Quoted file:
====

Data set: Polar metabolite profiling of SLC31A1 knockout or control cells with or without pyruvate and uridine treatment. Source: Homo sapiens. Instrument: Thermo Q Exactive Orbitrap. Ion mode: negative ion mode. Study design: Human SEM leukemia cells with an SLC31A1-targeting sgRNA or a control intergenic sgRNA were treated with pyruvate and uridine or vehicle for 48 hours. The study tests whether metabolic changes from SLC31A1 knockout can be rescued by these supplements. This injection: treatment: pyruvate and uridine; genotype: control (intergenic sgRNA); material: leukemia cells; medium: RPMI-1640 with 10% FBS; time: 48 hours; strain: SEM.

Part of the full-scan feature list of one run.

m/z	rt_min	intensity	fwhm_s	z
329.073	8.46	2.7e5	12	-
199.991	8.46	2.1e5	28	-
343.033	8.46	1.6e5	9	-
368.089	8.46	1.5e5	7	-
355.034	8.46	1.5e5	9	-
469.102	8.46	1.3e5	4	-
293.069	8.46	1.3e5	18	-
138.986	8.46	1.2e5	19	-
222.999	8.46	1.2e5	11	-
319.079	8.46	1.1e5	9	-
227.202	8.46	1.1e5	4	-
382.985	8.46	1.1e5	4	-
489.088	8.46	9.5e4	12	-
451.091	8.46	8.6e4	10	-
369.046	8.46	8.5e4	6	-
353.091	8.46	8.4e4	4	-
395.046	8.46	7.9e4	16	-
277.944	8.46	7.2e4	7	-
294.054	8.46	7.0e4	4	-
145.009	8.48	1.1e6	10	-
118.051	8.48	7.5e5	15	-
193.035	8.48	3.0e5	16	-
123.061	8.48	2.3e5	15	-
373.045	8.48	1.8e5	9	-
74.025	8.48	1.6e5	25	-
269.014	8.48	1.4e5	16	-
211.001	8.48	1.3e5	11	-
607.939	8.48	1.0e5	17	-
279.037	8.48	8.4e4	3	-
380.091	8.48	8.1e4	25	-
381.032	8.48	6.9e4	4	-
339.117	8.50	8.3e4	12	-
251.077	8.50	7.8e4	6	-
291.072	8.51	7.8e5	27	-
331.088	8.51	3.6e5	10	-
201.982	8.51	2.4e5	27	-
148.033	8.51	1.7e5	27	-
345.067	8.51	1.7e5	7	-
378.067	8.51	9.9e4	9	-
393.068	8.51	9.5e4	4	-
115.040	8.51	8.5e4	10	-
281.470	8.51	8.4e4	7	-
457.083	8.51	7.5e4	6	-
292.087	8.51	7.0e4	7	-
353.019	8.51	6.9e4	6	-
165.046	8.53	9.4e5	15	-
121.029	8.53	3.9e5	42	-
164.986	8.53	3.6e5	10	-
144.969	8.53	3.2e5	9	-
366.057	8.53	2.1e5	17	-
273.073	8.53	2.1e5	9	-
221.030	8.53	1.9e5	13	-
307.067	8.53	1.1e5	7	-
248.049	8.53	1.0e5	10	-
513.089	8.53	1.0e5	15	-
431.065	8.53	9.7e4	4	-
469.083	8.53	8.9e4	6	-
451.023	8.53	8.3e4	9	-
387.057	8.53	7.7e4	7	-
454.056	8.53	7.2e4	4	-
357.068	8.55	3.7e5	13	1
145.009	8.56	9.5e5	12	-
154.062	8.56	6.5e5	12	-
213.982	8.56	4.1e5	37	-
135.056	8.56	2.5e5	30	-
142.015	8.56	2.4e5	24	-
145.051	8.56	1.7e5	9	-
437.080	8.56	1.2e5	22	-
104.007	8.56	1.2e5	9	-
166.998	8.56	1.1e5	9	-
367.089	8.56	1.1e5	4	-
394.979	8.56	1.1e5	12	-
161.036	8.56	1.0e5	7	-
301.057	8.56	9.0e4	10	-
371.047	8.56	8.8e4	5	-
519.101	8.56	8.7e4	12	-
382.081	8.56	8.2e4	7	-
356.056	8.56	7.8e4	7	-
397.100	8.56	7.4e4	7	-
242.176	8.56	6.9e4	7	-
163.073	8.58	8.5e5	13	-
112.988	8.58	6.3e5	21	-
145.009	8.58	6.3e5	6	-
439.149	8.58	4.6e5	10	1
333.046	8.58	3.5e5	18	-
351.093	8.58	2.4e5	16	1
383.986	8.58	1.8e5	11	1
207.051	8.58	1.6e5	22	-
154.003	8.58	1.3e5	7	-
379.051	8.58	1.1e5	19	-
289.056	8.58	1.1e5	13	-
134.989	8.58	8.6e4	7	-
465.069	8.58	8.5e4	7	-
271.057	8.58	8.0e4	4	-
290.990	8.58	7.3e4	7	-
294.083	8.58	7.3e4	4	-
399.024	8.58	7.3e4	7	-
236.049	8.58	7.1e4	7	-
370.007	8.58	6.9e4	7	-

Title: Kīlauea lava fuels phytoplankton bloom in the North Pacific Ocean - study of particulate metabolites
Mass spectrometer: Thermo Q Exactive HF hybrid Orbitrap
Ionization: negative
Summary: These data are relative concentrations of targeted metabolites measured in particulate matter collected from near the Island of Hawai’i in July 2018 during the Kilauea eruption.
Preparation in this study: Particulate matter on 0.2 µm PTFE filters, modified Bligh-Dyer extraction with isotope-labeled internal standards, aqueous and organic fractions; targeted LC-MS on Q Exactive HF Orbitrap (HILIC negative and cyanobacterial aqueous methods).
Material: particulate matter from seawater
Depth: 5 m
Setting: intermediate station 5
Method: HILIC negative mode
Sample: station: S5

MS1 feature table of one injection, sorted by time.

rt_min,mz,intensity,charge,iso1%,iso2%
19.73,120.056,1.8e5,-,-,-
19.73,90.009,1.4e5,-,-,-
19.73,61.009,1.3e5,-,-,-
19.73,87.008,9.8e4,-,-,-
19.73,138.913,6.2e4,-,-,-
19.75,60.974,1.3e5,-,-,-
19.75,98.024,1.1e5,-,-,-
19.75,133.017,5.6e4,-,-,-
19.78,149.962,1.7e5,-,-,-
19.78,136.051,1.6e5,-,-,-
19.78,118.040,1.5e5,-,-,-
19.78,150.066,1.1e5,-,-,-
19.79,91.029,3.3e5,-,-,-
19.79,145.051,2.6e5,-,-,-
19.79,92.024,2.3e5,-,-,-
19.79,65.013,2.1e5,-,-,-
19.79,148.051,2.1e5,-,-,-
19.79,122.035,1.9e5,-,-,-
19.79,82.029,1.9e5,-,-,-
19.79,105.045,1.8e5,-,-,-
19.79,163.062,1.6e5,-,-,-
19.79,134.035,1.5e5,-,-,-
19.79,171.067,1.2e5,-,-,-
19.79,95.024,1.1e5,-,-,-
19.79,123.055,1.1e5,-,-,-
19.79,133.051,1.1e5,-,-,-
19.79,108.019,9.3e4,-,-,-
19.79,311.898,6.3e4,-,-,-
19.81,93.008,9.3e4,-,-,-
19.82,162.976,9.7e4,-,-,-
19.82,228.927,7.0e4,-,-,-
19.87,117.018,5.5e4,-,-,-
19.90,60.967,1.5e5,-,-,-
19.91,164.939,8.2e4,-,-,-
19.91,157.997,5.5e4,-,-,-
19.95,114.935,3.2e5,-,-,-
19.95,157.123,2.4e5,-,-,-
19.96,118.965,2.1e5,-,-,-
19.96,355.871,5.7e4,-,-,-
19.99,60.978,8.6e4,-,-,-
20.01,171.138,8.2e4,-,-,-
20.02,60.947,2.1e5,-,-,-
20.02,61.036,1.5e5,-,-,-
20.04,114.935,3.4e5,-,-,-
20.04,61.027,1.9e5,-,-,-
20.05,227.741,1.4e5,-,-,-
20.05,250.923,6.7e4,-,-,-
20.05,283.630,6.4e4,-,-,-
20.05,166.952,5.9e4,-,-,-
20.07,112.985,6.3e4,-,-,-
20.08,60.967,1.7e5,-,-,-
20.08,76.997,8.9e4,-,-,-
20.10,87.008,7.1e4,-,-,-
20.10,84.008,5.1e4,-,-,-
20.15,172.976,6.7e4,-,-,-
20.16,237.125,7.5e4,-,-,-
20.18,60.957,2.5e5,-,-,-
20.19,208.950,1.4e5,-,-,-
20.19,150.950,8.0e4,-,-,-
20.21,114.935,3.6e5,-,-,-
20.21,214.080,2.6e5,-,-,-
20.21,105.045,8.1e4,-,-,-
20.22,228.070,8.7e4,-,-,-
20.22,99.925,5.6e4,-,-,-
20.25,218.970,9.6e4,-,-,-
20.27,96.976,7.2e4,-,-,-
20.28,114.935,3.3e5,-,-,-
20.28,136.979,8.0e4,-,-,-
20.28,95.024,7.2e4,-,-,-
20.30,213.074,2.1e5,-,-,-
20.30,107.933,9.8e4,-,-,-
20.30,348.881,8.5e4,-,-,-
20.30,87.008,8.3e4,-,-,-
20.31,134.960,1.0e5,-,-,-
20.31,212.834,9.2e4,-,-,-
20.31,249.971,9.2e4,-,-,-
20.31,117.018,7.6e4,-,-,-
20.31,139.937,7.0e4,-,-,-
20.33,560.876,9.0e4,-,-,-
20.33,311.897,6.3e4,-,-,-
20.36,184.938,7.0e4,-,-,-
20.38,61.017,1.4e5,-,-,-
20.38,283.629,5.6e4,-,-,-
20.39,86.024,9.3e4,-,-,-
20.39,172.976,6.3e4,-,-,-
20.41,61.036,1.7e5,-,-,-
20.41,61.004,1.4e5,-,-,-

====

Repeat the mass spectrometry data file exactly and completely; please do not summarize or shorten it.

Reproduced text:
Data set: Polar metabolite profiling of SLC31A1 knockout or control cells with or without pyruvate and uridine treatment. Source: Homo sapiens. Instrument: Thermo Q Exactive Orbitrap. Ion mode: negative ion mode. Study design: Human SEM leukemia cells with an SLC31A1-targeting sgRNA or a control intergenic sgRNA were treated with pyruvate and uridine or vehicle for 48 hours. The study tests whether metabolic changes from SLC31A1 knockout can be rescued by these supplements. This injection: treatment: pyruvate and uridine; genotype: control (intergenic sgRNA); material: leukemia cells; medium: RPMI-1640 with 10% FBS; time: 48 hours; strain: SEM.

Part of the full-scan feature list of one run.

m/z	rt_min	intensity	fwhm_s	z
329.073	8.46	2.7e5	12	-
199.991	8.46	2.1e5	28	-
343.033	8.46	1.6e5	9	-
368.089	8.46	1.5e5	7	-
355.034	8.46	1.5e5	9	-
469.102	8.46	1.3e5	4	-
293.069	8.46	1.3e5	18	-
138.986	8.46	1.2e5	19	-
222.999	8.46	1.2e5	11	-
319.079	8.46	1.1e5	9	-
227.202	8.46	1.1e5	4	-
382.985	8.46	1.1e5	4	-
489.088	8.46	9.5e4	12	-
451.091	8.46	8.6e4	10	-
369.046	8.46	8.5e4	6	-
353.091	8.46	8.4e4	4	-
395.046	8.46	7.9e4	16	-
277.944	8.46	7.2e4	7	-
294.054	8.46	7.0e4	4	-
145.009	8.48	1.1e6	10	-
118.051	8.48	7.5e5	15	-
193.035	8.48	3.0e5	16	-
123.061	8.48	2.3e5	15	-
373.045	8.48	1.8e5	9	-
74.025	8.48	1.6e5	25	-
269.014	8.48	1.4e5	16	-
211.001	8.48	1.3e5	11	-
607.939	8.48	1.0e5	17	-
279.037	8.48	8.4e4	3	-
380.091	8.48	8.1e4	25	-
381.032	8.48	6.9e4	4	-
339.117	8.50	8.3e4	12	-
251.077	8.50	7.8e4	6	-
291.072	8.51	7.8e5	27	-
331.088	8.51	3.6e5	10	-
201.982	8.51	2.4e5	27	-
148.033	8.51	1.7e5	27	-
345.067	8.51	1.7e5	7	-
378.067	8.51	9.9e4	9	-
393.068	8.51	9.5e4	4	-
115.040	8.51	8.5e4	10	-
281.470	8.51	8.4e4	7	-
457.083	8.51	7.5e4	6	-
292.087	8.51	7.0e4	7	-
353.019	8.51	6.9e4	6	-
165.046	8.53	9.4e5	15	-
121.029	8.53	3.9e5	42	-
164.986	8.53	3.6e5	10	-
144.969	8.53	3.2e5	9	-
366.057	8.53	2.1e5	17	-
273.073	8.53	2.1e5	9	-
221.030	8.53	1.9e5	13	-
307.067	8.53	1.1e5	7	-
248.049	8.53	1.0e5	10	-
513.089	8.53	1.0e5	15	-
431.065	8.53	9.7e4	4	-
469.083	8.53	8.9e4	6	-
451.023	8.53	8.3e4	9	-
387.057	8.53	7.7e4	7	-
454.056	8.53	7.2e4	4	-
357.068	8.55	3.7e5	13	1
145.009	8.56	9.5e5	12	-
154.062	8.56	6.5e5	12	-
213.982	8.56	4.1e5	37	-
135.056	8.56	2.5e5	30	-
142.015	8.56	2.4e5	24	-
145.051	8.56	1.7e5	9	-
437.080	8.56	1.2e5	22	-
104.007	8.56	1.2e5	9	-
166.998	8.56	1.1e5	9	-
367.089	8.56	1.1e5	4	-
394.979	8.56	1.1e5	12	-
161.036	8.56	1.0e5	7	-
301.057	8.56	9.0e4	10	-
371.047	8.56	8.8e4	5	-
519.101	8.56	8.7e4	12	-
382.081	8.56	8.2e4	7	-
356.056	8.56	7.8e4	7	-
397.100	8.56	7.4e4	7	-
242.176	8.56	6.9e4	7	-
163.073	8.58	8.5e5	13	-
112.988	8.58	6.3e5	21	-
145.009	8.58	6.3e5	6	-
439.149	8.58	4.6e5	10	1
333.046	8.58	3.5e5	18	-
351.093	8.58	2.4e5	16	1
383.986	8.58	1.8e5	11	1
207.051	8.58	1.6e5	22	-
154.003	8.58	1.3e5	7	-
379.051	8.58	1.1e5	19	-
289.056	8.58	1.1e5	13	-
134.989	8.58	8.6e4	7	-
465.069	8.58	8.5e4	7	-
271.057	8.58	8.0e4	4	-
290.990	8.58	7.3e4	7	-
294.083	8.58	7.3e4	4	-
399.024	8.58	7.3e4	7	-
236.049	8.58	7.1e4	7	-
370.007	8.58	6.9e4	7	-

Title: Kīlauea lava fuels phytoplankton bloom in the North Pacific Ocean - study of particulate metabolites
Mass spectrometer: Thermo Q Exactive HF hybrid Orbitrap
Ionization: negative
Summary: These data are relative concentrations of targeted metabolites measured in particulate matter collected from near the Island of Hawai’i in July 2018 during the Kilauea eruption.
Preparation in this study: Particulate matter on 0.2 µm PTFE filters, modified Bligh-Dyer extraction with isotope-labeled internal standards, aqueous and organic fractions; targeted LC-MS on Q Exactive HF Orbitrap (HILIC negative and cyanobacterial aqueous methods).
Material: particulate matter from seawater
Depth: 5 m
Setting: intermediate station 5
Method: HILIC negative mode
Sample: station: S5

MS1 feature table of one injection, sorted by time.

rt_min,mz,intensity,charge,iso1%,iso2%
19.73,120.056,1.8e5,-,-,-
19.73,90.009,1.4e5,-,-,-
19.73,61.009,1.3e5,-,-,-
19.73,87.008,9.8e4,-,-,-
19.73,138.913,6.2e4,-,-,-
19.75,60.974,1.3e5,-,-,-
19.75,98.024,1.1e5,-,-,-
19.75,133.017,5.6e4,-,-,-
19.78,149.962,1.7e5,-,-,-
19.78,136.051,1.6e5,-,-,-
19.78,118.040,1.5e5,-,-,-
19.78,150.066,1.1e5,-,-,-
19.79,91.029,3.3e5,-,-,-
19.79,145.051,2.6e5,-,-,-
19.79,92.024,2.3e5,-,-,-
19.79,65.013,2.1e5,-,-,-
19.79,148.051,2.1e5,-,-,-
19.79,122.035,1.9e5,-,-,-
19.79,82.029,1.9e5,-,-,-
19.79,105.045,1.8e5,-,-,-
19.79,163.062,1.6e5,-,-,-
19.79,134.035,1.5e5,-,-,-
19.79,171.067,1.2e5,-,-,-
19.79,95.024,1.1e5,-,-,-
19.79,123.055,1.1e5,-,-,-
19.79,133.051,1.1e5,-,-,-
19.79,108.019,9.3e4,-,-,-
19.79,311.898,6.3e4,-,-,-
19.81,93.008,9.3e4,-,-,-
19.82,162.976,9.7e4,-,-,-
19.82,228.927,7.0e4,-,-,-
19.87,117.018,5.5e4,-,-,-
19.90,60.967,1.5e5,-,-,-
19.91,164.939,8.2e4,-,-,-
19.91,157.997,5.5e4,-,-,-
19.95,114.935,3.2e5,-,-,-
19.95,157.123,2.4e5,-,-,-
19.96,118.965,2.1e5,-,-,-
19.96,355.871,5.7e4,-,-,-
19.99,60.978,8.6e4,-,-,-
20.01,171.138,8.2e4,-,-,-
20.02,60.947,2.1e5,-,-,-
20.02,61.036,1.5e5,-,-,-
20.04,114.935,3.4e5,-,-,-
20.04,61.027,1.9e5,-,-,-
20.05,227.741,1.4e5,-,-,-
20.05,250.923,6.7e4,-,-,-
20.05,283.630,6.4e4,-,-,-
20.05,166.952,5.9e4,-,-,-
20.07,112.985,6.3e4,-,-,-
20.08,60.967,1.7e5,-,-,-
20.08,76.997,8.9e4,-,-,-
20.10,87.008,7.1e4,-,-,-
20.10,84.008,5.1e4,-,-,-
20.15,172.976,6.7e4,-,-,-
20.16,237.125,7.5e4,-,-,-
20.18,60.957,2.5e5,-,-,-
20.19,208.950,1.4e5,-,-,-
20.19,150.950,8.0e4,-,-,-
20.21,114.935,3.6e5,-,-,-
20.21,214.080,2.6e5,-,-,-
20.21,105.045,8.1e4,-,-,-
20.22,228.070,8.7e4,-,-,-
20.22,99.925,5.6e4,-,-,-
20.25,218.970,9.6e4,-,-,-
20.27,96.976,7.2e4,-,-,-
20.28,114.935,3.3e5,-,-,-
20.28,136.979,8.0e4,-,-,-
20.28,95.024,7.2e4,-,-,-
20.30,213.074,2.1e5,-,-,-
20.30,107.933,9.8e4,-,-,-
20.30,348.881,8.5e4,-,-,-
20.30,87.008,8.3e4,-,-,-
20.31,134.960,1.0e5,-,-,-
20.31,212.834,9.2e4,-,-,-
20.31,249.971,9.2e4,-,-,-
20.31,117.018,7.6e4,-,-,-
20.31,139.937,7.0e4,-,-,-
20.33,560.876,9.0e4,-,-,-
20.33,311.897,6.3e4,-,-,-
20.36,184.938,7.0e4,-,-,-
20.38,61.017,1.4e5,-,-,-
20.38,283.629,5.6e4,-,-,-
20.39,86.024,9.3e4,-,-,-
20.39,172.976,6.3e4,-,-,-
20.41,61.036,1.7e5,-,-,-
20.41,61.004,1.4e5,-,-,-